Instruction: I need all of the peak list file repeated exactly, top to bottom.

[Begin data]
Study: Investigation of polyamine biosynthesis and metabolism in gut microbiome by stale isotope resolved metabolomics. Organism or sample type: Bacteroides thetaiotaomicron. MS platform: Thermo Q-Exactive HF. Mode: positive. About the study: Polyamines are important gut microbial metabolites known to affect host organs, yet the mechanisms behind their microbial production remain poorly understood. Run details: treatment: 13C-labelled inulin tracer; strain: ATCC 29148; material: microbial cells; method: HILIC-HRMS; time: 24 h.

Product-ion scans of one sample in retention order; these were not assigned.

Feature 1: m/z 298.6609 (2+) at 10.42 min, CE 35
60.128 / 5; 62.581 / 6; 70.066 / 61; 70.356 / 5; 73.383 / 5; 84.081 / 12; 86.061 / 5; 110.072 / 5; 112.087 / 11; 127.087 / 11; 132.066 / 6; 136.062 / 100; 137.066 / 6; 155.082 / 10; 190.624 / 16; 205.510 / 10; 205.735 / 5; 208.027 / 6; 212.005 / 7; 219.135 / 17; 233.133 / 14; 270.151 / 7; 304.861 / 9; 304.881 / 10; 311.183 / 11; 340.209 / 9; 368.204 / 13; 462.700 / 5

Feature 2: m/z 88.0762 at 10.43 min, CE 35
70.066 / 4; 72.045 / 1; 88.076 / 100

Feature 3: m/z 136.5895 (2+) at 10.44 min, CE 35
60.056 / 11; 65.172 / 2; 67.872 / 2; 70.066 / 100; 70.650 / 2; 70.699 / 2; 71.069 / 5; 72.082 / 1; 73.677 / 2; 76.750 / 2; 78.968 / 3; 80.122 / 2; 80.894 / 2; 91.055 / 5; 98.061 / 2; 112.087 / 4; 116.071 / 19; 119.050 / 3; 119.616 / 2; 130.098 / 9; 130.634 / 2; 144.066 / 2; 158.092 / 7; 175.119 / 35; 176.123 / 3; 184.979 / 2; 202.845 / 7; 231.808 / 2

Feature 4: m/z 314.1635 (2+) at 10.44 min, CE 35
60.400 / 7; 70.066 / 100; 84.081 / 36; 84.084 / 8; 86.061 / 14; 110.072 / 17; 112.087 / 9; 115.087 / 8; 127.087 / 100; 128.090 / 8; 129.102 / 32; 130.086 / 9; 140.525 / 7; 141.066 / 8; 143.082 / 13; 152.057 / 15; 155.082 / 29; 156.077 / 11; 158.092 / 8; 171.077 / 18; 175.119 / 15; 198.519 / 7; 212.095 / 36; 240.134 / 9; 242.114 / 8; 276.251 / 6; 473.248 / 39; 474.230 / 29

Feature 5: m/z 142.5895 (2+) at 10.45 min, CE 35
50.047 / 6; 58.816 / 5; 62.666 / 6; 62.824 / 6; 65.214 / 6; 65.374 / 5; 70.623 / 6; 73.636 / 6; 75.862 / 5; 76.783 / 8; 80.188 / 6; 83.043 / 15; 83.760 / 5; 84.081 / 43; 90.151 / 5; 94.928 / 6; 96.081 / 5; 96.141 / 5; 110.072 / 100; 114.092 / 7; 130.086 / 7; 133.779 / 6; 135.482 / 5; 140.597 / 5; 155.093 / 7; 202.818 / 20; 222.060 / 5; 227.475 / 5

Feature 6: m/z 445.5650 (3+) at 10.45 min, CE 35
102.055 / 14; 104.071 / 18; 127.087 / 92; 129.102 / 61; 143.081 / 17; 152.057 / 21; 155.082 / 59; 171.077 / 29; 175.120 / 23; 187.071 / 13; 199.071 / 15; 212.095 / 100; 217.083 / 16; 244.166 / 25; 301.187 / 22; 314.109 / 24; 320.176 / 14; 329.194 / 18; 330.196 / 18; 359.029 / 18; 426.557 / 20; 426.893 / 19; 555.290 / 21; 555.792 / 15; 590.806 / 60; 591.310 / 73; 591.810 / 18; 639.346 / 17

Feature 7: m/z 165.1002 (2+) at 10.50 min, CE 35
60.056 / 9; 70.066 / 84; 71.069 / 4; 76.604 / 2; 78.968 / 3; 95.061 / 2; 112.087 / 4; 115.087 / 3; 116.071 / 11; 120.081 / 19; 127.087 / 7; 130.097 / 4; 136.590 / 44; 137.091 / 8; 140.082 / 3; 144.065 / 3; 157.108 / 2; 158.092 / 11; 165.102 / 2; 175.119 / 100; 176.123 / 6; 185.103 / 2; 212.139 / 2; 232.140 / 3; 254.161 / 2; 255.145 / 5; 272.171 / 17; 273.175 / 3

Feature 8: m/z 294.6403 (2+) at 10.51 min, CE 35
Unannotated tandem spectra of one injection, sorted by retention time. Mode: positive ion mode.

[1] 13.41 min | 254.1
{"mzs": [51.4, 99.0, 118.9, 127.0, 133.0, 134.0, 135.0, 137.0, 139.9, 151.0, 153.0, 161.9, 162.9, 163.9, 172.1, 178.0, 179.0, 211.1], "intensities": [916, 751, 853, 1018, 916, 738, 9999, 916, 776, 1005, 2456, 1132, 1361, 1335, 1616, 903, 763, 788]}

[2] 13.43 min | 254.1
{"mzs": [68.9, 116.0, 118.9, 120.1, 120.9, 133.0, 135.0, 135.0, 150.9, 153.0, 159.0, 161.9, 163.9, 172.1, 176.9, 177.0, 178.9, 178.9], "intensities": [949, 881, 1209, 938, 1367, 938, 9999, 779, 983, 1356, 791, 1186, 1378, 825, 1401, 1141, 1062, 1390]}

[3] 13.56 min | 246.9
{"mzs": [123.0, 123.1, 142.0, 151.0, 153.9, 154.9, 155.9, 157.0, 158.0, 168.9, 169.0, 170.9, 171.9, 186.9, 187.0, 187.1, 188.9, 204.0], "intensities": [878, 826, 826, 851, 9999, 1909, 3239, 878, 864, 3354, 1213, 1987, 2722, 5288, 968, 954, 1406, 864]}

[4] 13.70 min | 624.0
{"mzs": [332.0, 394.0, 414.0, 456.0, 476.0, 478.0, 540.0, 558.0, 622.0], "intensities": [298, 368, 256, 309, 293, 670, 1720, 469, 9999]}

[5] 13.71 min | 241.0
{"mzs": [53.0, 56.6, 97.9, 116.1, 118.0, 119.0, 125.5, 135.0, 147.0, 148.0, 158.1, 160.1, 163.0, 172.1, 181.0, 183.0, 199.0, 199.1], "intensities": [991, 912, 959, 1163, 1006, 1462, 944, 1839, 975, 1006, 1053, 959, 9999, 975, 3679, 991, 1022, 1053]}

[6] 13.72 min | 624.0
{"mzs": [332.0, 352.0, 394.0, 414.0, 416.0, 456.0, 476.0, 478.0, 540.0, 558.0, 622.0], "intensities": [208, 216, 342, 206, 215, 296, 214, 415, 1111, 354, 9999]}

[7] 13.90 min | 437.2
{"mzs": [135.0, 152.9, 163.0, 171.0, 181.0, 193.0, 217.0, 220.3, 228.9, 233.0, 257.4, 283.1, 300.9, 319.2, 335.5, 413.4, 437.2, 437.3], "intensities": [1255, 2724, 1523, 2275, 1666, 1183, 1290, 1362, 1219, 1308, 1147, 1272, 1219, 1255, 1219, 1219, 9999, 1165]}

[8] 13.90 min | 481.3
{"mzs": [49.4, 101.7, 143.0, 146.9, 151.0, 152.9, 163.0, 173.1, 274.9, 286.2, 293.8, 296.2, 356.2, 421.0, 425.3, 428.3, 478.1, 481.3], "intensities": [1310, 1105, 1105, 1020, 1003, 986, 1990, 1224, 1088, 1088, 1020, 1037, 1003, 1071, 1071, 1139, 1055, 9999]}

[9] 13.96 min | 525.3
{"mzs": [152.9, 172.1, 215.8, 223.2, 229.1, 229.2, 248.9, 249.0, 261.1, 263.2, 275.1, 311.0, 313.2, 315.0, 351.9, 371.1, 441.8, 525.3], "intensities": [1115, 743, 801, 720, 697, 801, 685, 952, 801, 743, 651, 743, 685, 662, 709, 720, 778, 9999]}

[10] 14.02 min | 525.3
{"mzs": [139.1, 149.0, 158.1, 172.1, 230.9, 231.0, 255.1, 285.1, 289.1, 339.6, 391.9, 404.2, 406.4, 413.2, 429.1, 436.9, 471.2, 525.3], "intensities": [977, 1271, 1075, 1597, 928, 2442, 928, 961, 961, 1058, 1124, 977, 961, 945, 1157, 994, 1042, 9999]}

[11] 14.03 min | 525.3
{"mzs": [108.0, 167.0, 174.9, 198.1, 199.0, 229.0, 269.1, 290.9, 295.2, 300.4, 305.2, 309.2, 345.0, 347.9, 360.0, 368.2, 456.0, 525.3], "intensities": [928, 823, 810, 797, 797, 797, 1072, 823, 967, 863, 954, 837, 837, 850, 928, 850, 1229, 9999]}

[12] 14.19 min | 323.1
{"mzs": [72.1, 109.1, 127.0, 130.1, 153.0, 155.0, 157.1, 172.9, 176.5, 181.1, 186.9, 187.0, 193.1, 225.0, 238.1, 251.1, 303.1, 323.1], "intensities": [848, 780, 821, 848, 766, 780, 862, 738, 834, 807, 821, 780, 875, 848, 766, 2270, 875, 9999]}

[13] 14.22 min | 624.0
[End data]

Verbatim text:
Study: Investigation of polyamine biosynthesis and metabolism in gut microbiome by stale isotope resolved metabolomics. Organism or sample type: Bacteroides thetaiotaomicron. MS platform: Thermo Q-Exactive HF. Mode: positive. About the study: Polyamines are important gut microbial metabolites known to affect host organs, yet the mechanisms behind their microbial production remain poorly understood. Run details: treatment: 13C-labelled inulin tracer; strain: ATCC 29148; material: microbial cells; method: HILIC-HRMS; time: 24 h.

Product-ion scans of one sample in retention order; these were not assigned.

Feature 1: m/z 298.6609 (2+) at 10.42 min, CE 35
60.128 / 5; 62.581 / 6; 70.066 / 61; 70.356 / 5; 73.383 / 5; 84.081 / 12; 86.061 / 5; 110.072 / 5; 112.087 / 11; 127.087 / 11; 132.066 / 6; 136.062 / 100; 137.066 / 6; 155.082 / 10; 190.624 / 16; 205.510 / 10; 205.735 / 5; 208.027 / 6; 212.005 / 7; 219.135 / 17; 233.133 / 14; 270.151 / 7; 304.861 / 9; 304.881 / 10; 311.183 / 11; 340.209 / 9; 368.204 / 13; 462.700 / 5

Feature 2: m/z 88.0762 at 10.43 min, CE 35
70.066 / 4; 72.045 / 1; 88.076 / 100

Feature 3: m/z 136.5895 (2+) at 10.44 min, CE 35
60.056 / 11; 65.172 / 2; 67.872 / 2; 70.066 / 100; 70.650 / 2; 70.699 / 2; 71.069 / 5; 72.082 / 1; 73.677 / 2; 76.750 / 2; 78.968 / 3; 80.122 / 2; 80.894 / 2; 91.055 / 5; 98.061 / 2; 112.087 / 4; 116.071 / 19; 119.050 / 3; 119.616 / 2; 130.098 / 9; 130.634 / 2; 144.066 / 2; 158.092 / 7; 175.119 / 35; 176.123 / 3; 184.979 / 2; 202.845 / 7; 231.808 / 2

Feature 4: m/z 314.1635 (2+) at 10.44 min, CE 35
60.400 / 7; 70.066 / 100; 84.081 / 36; 84.084 / 8; 86.061 / 14; 110.072 / 17; 112.087 / 9; 115.087 / 8; 127.087 / 100; 128.090 / 8; 129.102 / 32; 130.086 / 9; 140.525 / 7; 141.066 / 8; 143.082 / 13; 152.057 / 15; 155.082 / 29; 156.077 / 11; 158.092 / 8; 171.077 / 18; 175.119 / 15; 198.519 / 7; 212.095 / 36; 240.134 / 9; 242.114 / 8; 276.251 / 6; 473.248 / 39; 474.230 / 29

Feature 5: m/z 142.5895 (2+) at 10.45 min, CE 35
50.047 / 6; 58.816 / 5; 62.666 / 6; 62.824 / 6; 65.214 / 6; 65.374 / 5; 70.623 / 6; 73.636 / 6; 75.862 / 5; 76.783 / 8; 80.188 / 6; 83.043 / 15; 83.760 / 5; 84.081 / 43; 90.151 / 5; 94.928 / 6; 96.081 / 5; 96.141 / 5; 110.072 / 100; 114.092 / 7; 130.086 / 7; 133.779 / 6; 135.482 / 5; 140.597 / 5; 155.093 / 7; 202.818 / 20; 222.060 / 5; 227.475 / 5

Feature 6: m/z 445.5650 (3+) at 10.45 min, CE 35
102.055 / 14; 104.071 / 18; 127.087 / 92; 129.102 / 61; 143.081 / 17; 152.057 / 21; 155.082 / 59; 171.077 / 29; 175.120 / 23; 187.071 / 13; 199.071 / 15; 212.095 / 100; 217.083 / 16; 244.166 / 25; 301.187 / 22; 314.109 / 24; 320.176 / 14; 329.194 / 18; 330.196 / 18; 359.029 / 18; 426.557 / 20; 426.893 / 19; 555.290 / 21; 555.792 / 15; 590.806 / 60; 591.310 / 73; 591.810 / 18; 639.346 / 17

Feature 7: m/z 165.1002 (2+) at 10.50 min, CE 35
60.056 / 9; 70.066 / 84; 71.069 / 4; 76.604 / 2; 78.968 / 3; 95.061 / 2; 112.087 / 4; 115.087 / 3; 116.071 / 11; 120.081 / 19; 127.087 / 7; 130.097 / 4; 136.590 / 44; 137.091 / 8; 140.082 / 3; 144.065 / 3; 157.108 / 2; 158.092 / 11; 165.102 / 2; 175.119 / 100; 176.123 / 6; 185.103 / 2; 212.139 / 2; 232.140 / 3; 254.161 / 2; 255.145 / 5; 272.171 / 17; 273.175 / 3

Feature 8: m/z 294.6403 (2+) at 10.51 min, CE 35
Unannotated tandem spectra of one injection, sorted by retention time. Mode: positive ion mode.

[1] 13.41 min | 254.1
{"mzs": [51.4, 99.0, 118.9, 127.0, 133.0, 134.0, 135.0, 137.0, 139.9, 151.0, 153.0, 161.9, 162.9, 163.9, 172.1, 178.0, 179.0, 211.1], "intensities": [916, 751, 853, 1018, 916, 738, 9999, 916, 776, 1005, 2456, 1132, 1361, 1335, 1616, 903, 763, 788]}

[2] 13.43 min | 254.1
{"mzs": [68.9, 116.0, 118.9, 120.1, 120.9, 133.0, 135.0, 135.0, 150.9, 153.0, 159.0, 161.9, 163.9, 172.1, 176.9, 177.0, 178.9, 178.9], "intensities": [949, 881, 1209, 938, 1367, 938, 9999, 779, 983, 1356, 791, 1186, 1378, 825, 1401, 1141, 1062, 1390]}

[3] 13.56 min | 246.9
{"mzs": [123.0, 123.1, 142.0, 151.0, 153.9, 154.9, 155.9, 157.0, 158.0, 168.9, 169.0, 170.9, 171.9, 186.9, 187.0, 187.1, 188.9, 204.0], "intensities": [878, 826, 826, 851, 9999, 1909, 3239, 878, 864, 3354, 1213, 1987, 2722, 5288, 968, 954, 1406, 864]}

[4] 13.70 min | 624.0
{"mzs": [332.0, 394.0, 414.0, 456.0, 476.0, 478.0, 540.0, 558.0, 622.0], "intensities": [298, 368, 256, 309, 293, 670, 1720, 469, 9999]}

[5] 13.71 min | 241.0
{"mzs": [53.0, 56.6, 97.9, 116.1, 118.0, 119.0, 125.5, 135.0, 147.0, 148.0, 158.1, 160.1, 163.0, 172.1, 181.0, 183.0, 199.0, 199.1], "intensities": [991, 912, 959, 1163, 1006, 1462, 944, 1839, 975, 1006, 1053, 959, 9999, 975, 3679, 991, 1022, 1053]}

[6] 13.72 min | 624.0
{"mzs": [332.0, 352.0, 394.0, 414.0, 416.0, 456.0, 476.0, 478.0, 540.0, 558.0, 622.0], "intensities": [208, 216, 342, 206, 215, 296, 214, 415, 1111, 354, 9999]}

[7] 13.90 min | 437.2
{"mzs": [135.0, 152.9, 163.0, 171.0, 181.0, 193.0, 217.0, 220.3, 228.9, 233.0, 257.4, 283.1, 300.9, 319.2, 335.5, 413.4, 437.2, 437.3], "intensities": [1255, 2724, 1523, 2275, 1666, 1183, 1290, 1362, 1219, 1308, 1147, 1272, 1219, 1255, 1219, 1219, 9999, 1165]}

[8] 13.90 min | 481.3
{"mzs": [49.4, 101.7, 143.0, 146.9, 151.0, 152.9, 163.0, 173.1, 274.9, 286.2, 293.8, 296.2, 356.2, 421.0, 425.3, 428.3, 478.1, 481.3], "intensities": [1310, 1105, 1105, 1020, 1003, 986, 1990, 1224, 1088, 1088, 1020, 1037, 1003, 1071, 1071, 1139, 1055, 9999]}

[9] 13.96 min | 525.3
{"mzs": [152.9, 172.1, 215.8, 223.2, 229.1, 229.2, 248.9, 249.0, 261.1, 263.2, 275.1, 311.0, 313.2, 315.0, 351.9, 371.1, 441.8, 525.3], "intensities": [1115, 743, 801, 720, 697, 801, 685, 952, 801, 743, 651, 743, 685, 662, 709, 720, 778, 9999]}

[10] 14.02 min | 525.3
{"mzs": [139.1, 149.0, 158.1, 172.1, 230.9, 231.0, 255.1, 285.1, 289.1, 339.6, 391.9, 404.2, 406.4, 413.2, 429.1, 436.9, 471.2, 525.3], "intensities": [977, 1271, 1075, 1597, 928, 2442, 928, 961, 961, 1058, 1124, 977, 961, 945, 1157, 994, 1042, 9999]}

[11] 14.03 min | 525.3
{"mzs": [108.0, 167.0, 174.9, 198.1, 199.0, 229.0, 269.1, 290.9, 295.2, 300.4, 305.2, 309.2, 345.0, 347.9, 360.0, 368.2, 456.0, 525.3], "intensities": [928, 823, 810, 797, 797, 797, 1072, 823, 967, 863, 954, 837, 837, 850, 928, 850, 1229, 9999]}

[12] 14.19 min | 323.1
{"mzs": [72.1, 109.1, 127.0, 130.1, 153.0, 155.0, 157.1, 172.9, 176.5, 181.1, 186.9, 187.0, 193.1, 225.0, 238.1, 251.1, 303.1, 323.1], "intensities": [848, 780, 821, 848, 766, 780, 862, 738, 834, 807, 821, 780, 875, 848, 766, 2270, 875, 9999]}

[13] 14.22 min | 624.0